12-31-11 08:39 PM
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  1. T
    I have had my car searched 3 times and they alway rip up the insides and throw things everywhere. I have also been searched multiple times throughout my life so far and not once have they tried to access my phone. However, one time a cop knew my phone number and my smartphone was still in my pocket. This is also when I had a BB, password locked, encrypted on strongest settings. My 9000 with BBOS 5.
    Whoa, didn't see this first time around! Please elaborate. I don't see how he would have known your phone number or that you even had a phone on you at that point unless he already knew who you were and/or had called in your plate and had run your information beforehand where it might have turned up. And why did he mention your phone number to you? I mean did he like say, "I know your phone number. It's 555-5555."?
    12-30-11 02:33 PM
  2. T
    I have been pulled over multiple times randomly for routine stops and have been searched almost every single time. I have bad allergies in the Spring/summer and my eyes are always red, glossy and somewhat tearing (if the pollen count is really high). Cops always think I am high so they search everything. They even called the dogs on me one time just to make sure I was telling the truth. Wasted over an hour of my life.

    I don't want they touching my things too. I just don't understand how this program can get deleted data. That means nothing really deletes. If a full reset doesn't delete data off of devices then something is wrong.

    I wonder if this can become a lawsuit. It specifically tells you all data will be removed when you reset. If this device has the ability to get that data, then these software companies are straight up lying.
    Well, I'm thinking it's like a computer hard drive. The data is "deleted" (i.e. removed from your view) until it's actually written over again. That's why if the data is encrypted to begin with, it will still be encrypted (and useless to a snoop) when it's recovered or accessed (read directly from the hard drive) by equipment with the capability.
    12-30-11 02:36 PM
  3. avt123's Avatar
    Well, I'm thinking it's like a computer hard drive. The data is "deleted" (i.e. removed from your view) until it's actually written over again. That's why if the data is encrypted to begin with, it will still be encrypted (and useless to a snoop) when it's recovered or accessed (read directly from the hard drive) by equipment with the capability.
    Oh ok. That makes sense then.
    12-30-11 03:36 PM
  4. 13echo4's Avatar
    Good info, but I think the length of the password does affect the strength of the encryption setting. If you choose "Stronger," your password should be 12 characters; if you choose "Strongest," your password should be 21 characters, at least according to this:

    "Choose a content protection strength level that optimizes either the ECC encryption strength or the decryption time. If you set the content protection strength to Stronger (to use a 283-bit ECC key) or to Strongest (to use a 571-bit ECC key), consider setting the Minimum Password Length IT policy rule to enforce a minimum BlackBerry device password length of 12 characters or 21 characters, respectively. These password lengths maximize the encryption strength that the longer ECC keys are designed to provide. The BlackBerry device uses the BlackBerry device password to generate the ephemeral 256-bit AES encryption key that the BlackBerry device uses to encrypt the content protection key and the ECC private key. A weak password produces a weak ephemeral key."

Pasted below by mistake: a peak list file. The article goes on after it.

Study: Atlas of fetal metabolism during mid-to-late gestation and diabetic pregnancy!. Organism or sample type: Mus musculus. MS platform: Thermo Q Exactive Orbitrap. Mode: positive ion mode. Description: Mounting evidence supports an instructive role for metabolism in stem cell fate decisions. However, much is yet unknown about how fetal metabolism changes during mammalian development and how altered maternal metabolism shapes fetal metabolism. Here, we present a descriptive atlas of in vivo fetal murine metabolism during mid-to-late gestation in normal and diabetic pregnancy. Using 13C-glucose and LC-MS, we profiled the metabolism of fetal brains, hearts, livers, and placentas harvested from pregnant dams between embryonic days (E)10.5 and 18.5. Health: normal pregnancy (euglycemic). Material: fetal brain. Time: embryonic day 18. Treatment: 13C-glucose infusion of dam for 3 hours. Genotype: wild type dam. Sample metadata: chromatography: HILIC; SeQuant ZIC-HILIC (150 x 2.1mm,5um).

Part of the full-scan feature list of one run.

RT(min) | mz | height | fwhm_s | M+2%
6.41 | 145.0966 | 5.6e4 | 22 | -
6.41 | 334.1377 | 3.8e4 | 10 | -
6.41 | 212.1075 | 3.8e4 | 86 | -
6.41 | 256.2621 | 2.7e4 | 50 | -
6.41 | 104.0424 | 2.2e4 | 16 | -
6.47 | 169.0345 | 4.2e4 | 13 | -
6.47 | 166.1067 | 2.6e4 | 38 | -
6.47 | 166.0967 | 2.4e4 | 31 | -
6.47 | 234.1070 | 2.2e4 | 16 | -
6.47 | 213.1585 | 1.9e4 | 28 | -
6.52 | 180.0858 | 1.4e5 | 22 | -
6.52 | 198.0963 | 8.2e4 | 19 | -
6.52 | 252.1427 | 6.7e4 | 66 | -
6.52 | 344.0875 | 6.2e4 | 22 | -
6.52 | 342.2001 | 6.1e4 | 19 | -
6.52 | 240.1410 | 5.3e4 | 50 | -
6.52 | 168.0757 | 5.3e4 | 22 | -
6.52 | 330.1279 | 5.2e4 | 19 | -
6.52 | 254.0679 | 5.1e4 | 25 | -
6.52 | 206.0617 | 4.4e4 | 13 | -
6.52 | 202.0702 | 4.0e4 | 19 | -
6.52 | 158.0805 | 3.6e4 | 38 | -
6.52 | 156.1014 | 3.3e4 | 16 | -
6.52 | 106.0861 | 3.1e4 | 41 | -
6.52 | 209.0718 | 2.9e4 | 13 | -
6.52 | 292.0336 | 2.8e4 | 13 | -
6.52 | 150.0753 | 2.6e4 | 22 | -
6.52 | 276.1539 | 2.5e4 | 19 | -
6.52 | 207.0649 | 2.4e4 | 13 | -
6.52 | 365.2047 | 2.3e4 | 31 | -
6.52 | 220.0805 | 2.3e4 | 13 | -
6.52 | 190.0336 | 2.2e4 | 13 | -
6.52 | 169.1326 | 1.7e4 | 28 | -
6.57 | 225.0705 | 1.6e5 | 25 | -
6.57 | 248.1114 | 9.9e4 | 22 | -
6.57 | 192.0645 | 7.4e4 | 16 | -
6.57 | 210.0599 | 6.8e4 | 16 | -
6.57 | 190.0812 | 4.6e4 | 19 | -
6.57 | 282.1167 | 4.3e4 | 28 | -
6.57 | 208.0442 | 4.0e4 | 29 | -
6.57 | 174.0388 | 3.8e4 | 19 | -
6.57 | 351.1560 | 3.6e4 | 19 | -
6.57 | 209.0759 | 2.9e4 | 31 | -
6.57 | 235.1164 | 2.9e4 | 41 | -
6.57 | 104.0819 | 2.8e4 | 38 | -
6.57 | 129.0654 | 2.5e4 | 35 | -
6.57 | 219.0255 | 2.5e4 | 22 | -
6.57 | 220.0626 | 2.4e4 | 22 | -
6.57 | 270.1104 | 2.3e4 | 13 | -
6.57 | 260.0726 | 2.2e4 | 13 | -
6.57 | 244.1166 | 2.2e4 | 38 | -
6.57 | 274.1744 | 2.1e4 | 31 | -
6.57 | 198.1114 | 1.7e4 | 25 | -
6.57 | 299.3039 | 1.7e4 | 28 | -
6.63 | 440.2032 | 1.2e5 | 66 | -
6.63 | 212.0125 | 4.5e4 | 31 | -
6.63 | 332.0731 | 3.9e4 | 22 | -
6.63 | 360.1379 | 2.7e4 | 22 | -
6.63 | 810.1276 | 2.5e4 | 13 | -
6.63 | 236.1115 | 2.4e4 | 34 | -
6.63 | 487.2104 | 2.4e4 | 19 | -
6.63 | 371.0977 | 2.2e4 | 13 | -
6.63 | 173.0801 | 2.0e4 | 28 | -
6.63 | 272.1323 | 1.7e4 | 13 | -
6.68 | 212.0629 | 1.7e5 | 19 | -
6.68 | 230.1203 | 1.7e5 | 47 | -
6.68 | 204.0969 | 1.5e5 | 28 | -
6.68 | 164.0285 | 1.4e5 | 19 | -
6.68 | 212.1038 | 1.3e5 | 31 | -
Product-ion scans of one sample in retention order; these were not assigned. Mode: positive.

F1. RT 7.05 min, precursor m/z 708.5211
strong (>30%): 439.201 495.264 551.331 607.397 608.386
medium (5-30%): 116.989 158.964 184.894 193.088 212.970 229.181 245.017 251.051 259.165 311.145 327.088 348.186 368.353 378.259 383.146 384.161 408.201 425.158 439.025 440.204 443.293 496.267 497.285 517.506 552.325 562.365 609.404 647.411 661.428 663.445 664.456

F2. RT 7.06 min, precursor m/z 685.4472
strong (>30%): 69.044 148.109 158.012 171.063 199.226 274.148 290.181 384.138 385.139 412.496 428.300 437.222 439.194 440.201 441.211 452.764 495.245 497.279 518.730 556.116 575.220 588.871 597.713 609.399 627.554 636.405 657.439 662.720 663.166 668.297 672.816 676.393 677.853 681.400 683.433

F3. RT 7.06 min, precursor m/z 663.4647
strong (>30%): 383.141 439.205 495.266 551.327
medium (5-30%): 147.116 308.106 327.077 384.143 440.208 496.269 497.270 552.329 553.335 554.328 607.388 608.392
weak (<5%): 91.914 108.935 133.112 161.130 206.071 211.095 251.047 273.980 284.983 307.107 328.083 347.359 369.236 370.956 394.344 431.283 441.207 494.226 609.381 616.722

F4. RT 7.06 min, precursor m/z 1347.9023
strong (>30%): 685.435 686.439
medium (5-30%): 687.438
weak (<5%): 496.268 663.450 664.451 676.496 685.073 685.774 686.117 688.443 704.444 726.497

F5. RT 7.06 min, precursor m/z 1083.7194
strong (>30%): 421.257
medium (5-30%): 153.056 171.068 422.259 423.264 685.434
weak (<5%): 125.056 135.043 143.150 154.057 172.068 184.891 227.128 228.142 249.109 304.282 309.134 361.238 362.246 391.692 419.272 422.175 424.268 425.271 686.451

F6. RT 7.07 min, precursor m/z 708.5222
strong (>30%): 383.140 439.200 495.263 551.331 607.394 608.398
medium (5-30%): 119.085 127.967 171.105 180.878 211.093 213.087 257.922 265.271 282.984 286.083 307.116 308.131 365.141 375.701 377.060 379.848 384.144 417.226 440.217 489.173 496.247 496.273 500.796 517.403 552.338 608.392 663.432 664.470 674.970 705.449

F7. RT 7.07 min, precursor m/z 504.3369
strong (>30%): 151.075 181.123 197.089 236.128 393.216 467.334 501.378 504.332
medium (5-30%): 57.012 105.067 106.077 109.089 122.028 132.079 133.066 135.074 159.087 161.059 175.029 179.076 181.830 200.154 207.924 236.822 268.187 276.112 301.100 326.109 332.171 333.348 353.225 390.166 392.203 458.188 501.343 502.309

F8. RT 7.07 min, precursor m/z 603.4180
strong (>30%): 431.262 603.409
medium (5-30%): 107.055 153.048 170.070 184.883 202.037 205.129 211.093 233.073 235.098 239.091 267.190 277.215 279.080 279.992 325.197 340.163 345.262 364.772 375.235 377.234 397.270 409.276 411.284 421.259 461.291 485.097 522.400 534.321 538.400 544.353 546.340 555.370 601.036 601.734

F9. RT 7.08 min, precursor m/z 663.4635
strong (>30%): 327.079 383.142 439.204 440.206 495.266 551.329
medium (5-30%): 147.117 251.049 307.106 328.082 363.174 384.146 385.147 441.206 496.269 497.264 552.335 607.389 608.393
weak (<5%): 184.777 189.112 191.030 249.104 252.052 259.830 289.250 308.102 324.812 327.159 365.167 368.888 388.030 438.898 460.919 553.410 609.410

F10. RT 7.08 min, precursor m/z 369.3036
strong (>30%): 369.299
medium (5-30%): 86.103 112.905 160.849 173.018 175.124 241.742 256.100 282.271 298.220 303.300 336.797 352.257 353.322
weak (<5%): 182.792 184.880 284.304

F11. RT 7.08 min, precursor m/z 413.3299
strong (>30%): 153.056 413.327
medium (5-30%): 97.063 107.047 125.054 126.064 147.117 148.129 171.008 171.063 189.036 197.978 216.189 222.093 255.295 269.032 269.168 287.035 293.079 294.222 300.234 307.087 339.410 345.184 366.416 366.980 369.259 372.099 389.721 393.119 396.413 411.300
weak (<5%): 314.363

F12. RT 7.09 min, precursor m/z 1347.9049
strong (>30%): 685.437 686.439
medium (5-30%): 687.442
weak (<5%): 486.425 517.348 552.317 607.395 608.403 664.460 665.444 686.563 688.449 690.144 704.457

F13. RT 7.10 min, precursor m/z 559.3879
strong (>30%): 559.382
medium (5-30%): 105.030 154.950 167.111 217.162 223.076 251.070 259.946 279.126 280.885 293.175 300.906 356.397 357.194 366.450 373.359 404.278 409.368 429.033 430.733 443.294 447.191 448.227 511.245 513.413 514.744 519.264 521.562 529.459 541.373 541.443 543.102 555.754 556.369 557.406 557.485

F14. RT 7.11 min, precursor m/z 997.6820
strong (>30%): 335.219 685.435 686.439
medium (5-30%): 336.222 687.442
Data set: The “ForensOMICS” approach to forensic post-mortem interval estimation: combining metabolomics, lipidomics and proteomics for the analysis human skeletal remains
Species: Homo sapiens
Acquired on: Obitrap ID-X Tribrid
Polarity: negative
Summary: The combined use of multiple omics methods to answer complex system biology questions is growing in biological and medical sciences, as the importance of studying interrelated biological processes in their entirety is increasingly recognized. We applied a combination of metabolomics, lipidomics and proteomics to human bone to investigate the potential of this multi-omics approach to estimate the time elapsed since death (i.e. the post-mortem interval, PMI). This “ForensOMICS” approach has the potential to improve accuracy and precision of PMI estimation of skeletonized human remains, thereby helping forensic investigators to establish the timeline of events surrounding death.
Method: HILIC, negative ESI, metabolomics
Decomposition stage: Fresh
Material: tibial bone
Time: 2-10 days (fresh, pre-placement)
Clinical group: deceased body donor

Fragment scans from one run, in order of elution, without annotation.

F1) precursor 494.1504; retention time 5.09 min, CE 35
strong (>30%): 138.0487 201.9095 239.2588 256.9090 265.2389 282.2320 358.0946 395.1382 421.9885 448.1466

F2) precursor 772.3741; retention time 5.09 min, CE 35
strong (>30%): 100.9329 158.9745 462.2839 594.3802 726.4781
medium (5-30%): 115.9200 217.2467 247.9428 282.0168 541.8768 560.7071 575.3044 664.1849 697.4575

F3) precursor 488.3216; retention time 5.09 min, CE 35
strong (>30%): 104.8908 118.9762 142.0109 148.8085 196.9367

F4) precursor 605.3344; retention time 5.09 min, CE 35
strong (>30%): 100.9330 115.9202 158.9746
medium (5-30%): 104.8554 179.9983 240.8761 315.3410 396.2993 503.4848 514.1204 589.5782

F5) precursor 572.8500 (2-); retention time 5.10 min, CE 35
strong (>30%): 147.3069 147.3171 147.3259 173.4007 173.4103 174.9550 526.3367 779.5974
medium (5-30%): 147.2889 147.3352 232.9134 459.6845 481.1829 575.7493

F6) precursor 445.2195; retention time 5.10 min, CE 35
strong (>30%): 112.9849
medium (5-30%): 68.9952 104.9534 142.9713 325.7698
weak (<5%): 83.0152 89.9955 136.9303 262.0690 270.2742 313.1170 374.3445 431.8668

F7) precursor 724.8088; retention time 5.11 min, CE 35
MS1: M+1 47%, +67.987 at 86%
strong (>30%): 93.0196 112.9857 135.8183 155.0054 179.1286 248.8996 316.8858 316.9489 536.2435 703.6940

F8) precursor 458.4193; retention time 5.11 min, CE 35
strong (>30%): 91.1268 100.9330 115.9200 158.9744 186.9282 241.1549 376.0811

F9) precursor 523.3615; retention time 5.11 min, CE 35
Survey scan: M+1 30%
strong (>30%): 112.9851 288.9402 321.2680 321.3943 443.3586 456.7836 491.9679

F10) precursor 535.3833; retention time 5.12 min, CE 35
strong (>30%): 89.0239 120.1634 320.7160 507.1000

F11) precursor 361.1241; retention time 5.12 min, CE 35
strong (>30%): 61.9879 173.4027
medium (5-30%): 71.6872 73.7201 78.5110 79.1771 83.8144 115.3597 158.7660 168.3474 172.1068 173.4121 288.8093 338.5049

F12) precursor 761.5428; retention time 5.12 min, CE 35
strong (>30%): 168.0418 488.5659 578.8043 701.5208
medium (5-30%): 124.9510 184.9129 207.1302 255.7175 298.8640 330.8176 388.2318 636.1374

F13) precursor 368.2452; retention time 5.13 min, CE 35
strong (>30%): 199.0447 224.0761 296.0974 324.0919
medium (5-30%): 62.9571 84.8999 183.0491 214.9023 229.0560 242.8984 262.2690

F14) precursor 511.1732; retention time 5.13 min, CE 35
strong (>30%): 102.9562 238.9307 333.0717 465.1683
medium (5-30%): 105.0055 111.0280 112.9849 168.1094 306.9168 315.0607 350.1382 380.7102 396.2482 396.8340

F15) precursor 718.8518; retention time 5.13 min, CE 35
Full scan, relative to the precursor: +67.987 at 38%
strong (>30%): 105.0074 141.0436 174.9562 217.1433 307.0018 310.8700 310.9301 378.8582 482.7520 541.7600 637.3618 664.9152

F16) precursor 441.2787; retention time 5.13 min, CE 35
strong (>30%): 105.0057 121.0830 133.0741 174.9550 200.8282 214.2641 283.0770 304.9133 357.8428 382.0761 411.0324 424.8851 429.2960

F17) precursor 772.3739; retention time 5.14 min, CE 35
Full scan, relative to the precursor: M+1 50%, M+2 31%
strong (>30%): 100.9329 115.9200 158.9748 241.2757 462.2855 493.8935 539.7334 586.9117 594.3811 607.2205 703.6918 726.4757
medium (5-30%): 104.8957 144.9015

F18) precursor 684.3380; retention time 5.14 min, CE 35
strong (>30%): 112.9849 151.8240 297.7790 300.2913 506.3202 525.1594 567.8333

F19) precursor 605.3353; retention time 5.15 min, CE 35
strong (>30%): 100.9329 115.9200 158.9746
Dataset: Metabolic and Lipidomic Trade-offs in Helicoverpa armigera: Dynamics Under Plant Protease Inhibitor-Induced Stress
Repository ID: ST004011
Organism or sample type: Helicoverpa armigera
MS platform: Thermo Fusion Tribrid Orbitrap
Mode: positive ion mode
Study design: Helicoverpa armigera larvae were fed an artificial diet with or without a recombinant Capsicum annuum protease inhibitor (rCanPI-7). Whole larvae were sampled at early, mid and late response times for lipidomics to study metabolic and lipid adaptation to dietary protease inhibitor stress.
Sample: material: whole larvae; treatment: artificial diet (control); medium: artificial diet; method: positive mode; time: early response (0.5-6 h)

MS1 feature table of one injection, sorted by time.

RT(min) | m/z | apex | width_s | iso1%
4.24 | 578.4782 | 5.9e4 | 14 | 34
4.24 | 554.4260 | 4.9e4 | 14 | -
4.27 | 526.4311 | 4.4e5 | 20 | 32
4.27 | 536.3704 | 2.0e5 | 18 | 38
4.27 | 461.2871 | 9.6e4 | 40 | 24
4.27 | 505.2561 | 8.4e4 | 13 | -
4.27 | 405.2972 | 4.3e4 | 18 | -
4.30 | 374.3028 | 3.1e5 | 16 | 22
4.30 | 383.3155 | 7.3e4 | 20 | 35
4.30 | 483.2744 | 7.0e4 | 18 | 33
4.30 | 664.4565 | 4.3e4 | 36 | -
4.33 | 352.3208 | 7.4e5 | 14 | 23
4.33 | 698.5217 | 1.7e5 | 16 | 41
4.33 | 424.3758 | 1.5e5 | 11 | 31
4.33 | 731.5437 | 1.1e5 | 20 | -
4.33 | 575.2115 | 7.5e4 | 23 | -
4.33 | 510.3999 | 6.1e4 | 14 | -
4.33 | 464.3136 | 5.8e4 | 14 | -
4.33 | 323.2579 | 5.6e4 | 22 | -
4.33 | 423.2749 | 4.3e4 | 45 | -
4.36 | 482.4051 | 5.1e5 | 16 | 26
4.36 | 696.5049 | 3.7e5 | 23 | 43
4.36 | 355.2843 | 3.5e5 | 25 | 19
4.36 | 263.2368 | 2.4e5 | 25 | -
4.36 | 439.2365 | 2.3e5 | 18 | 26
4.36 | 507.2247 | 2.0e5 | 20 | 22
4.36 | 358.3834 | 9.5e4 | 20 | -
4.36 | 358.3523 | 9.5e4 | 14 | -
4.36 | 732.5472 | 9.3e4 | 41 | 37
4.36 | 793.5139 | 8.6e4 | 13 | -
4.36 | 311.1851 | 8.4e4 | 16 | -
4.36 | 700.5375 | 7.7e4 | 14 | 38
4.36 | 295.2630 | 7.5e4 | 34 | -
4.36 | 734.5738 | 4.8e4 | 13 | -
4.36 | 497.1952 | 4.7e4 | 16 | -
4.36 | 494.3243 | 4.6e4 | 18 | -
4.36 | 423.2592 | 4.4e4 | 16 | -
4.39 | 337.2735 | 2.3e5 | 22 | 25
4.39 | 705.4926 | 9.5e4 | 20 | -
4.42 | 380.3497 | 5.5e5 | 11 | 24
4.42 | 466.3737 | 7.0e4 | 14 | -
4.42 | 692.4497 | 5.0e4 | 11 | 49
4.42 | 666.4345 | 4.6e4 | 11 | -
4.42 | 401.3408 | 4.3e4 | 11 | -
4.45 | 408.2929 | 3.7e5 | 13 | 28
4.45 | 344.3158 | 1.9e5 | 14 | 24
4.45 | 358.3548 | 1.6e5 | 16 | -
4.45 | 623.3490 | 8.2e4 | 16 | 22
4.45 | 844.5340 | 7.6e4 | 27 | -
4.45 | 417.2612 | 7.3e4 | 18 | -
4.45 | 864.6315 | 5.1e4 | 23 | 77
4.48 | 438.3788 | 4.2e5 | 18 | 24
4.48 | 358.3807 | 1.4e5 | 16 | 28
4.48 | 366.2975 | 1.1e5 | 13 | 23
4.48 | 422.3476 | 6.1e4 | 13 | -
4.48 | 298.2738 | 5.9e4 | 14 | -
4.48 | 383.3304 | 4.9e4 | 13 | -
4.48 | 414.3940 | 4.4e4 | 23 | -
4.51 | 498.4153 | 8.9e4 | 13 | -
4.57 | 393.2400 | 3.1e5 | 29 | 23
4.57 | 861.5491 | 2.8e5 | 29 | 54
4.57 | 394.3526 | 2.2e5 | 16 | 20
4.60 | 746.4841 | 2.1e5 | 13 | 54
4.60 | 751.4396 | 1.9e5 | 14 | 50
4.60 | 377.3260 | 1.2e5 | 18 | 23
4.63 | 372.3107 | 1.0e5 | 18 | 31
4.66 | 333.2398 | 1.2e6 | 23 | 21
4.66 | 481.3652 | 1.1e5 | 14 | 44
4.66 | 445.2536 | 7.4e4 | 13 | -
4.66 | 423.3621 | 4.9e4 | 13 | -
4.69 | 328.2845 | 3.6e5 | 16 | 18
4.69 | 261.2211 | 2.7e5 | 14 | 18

(http://docs.blackberry.com/en/admin/...yption_STO.pdf -- Pages 4-5 of the document, page 8 of the PDF)

    But I'm not exactly sure about this. Perhaps I don't understand what I'm reading. Maybe it only applies when a BES is in use.

    Another thing to bear in mind is that older devices and OS's (like my 8330m on OS 4.5) only support passwords up to twelve or thirteen characters. My 9650 on OS 6 supports up to (I think) thirty characters.
    I believe your thinking about 2 different things. Selecting a key to encrypt and pw hash. Your password to unlock your device isn't the key to encrypt the data.

    Posted from my CrackBerry at wapforums.crackberry.com
    12-30-11 09:43 PM
  5. T
    I believe your thinking about 2 different things. Selecting a key to encrypt and pw hash. Your password to unlock your device isn't the key to encrypt the data.

    Posted from my CrackBerry at wapforums.crackberry.com
    Please elaborate. Why does it say to choose device passwords in the lengths specified (12 & 21) for encryption strength(s) ("stronger," & "strongest")?
    12-30-11 10:21 PM
  6. 13echo4's Avatar
    Please elaborate. Why does it say to choose device passwords in the lengths specified (12 & 21) for encryption strength(s) ("stronger," & "strongest")?
    Aight then, on your blackberry you can choose to encrypt by device key or device password. You chose your password to lock/unlock you phone. Then you chose what to encrypted it with.
    So with limited trys and a one way hash brute forceing is out of the question and cracking is just not feasable.
    Now let's just say you chose your password just to use for an encryption key. That is exactly what you did. You built an encryption key.
    You can encrypt using a device generated key and device pw.
    As I said I chose a pw. This is to lock my device and keep unwanted security changes. I use pw and device key to encrypt data.
    This leaves the pw on part of the equation. And hence a 7 chaf pw makes for a strong pw and lend itself to a strong encryption key.

    Posted from my CrackBerry at wapforums.crackberry.com
    Last edited by 13echo4; 12-30-11 at 11:27 PM.
    12-30-11 11:24 PM
  7. T
    Aight then, on your blackberry you can choose to encrypt by device key or device password. You chose your password to lock/unlock you phone. Then you chose what to encrypted it with.
    So with limited trys and a one way hash brute forceing is out of the question and cracking is just not feasable.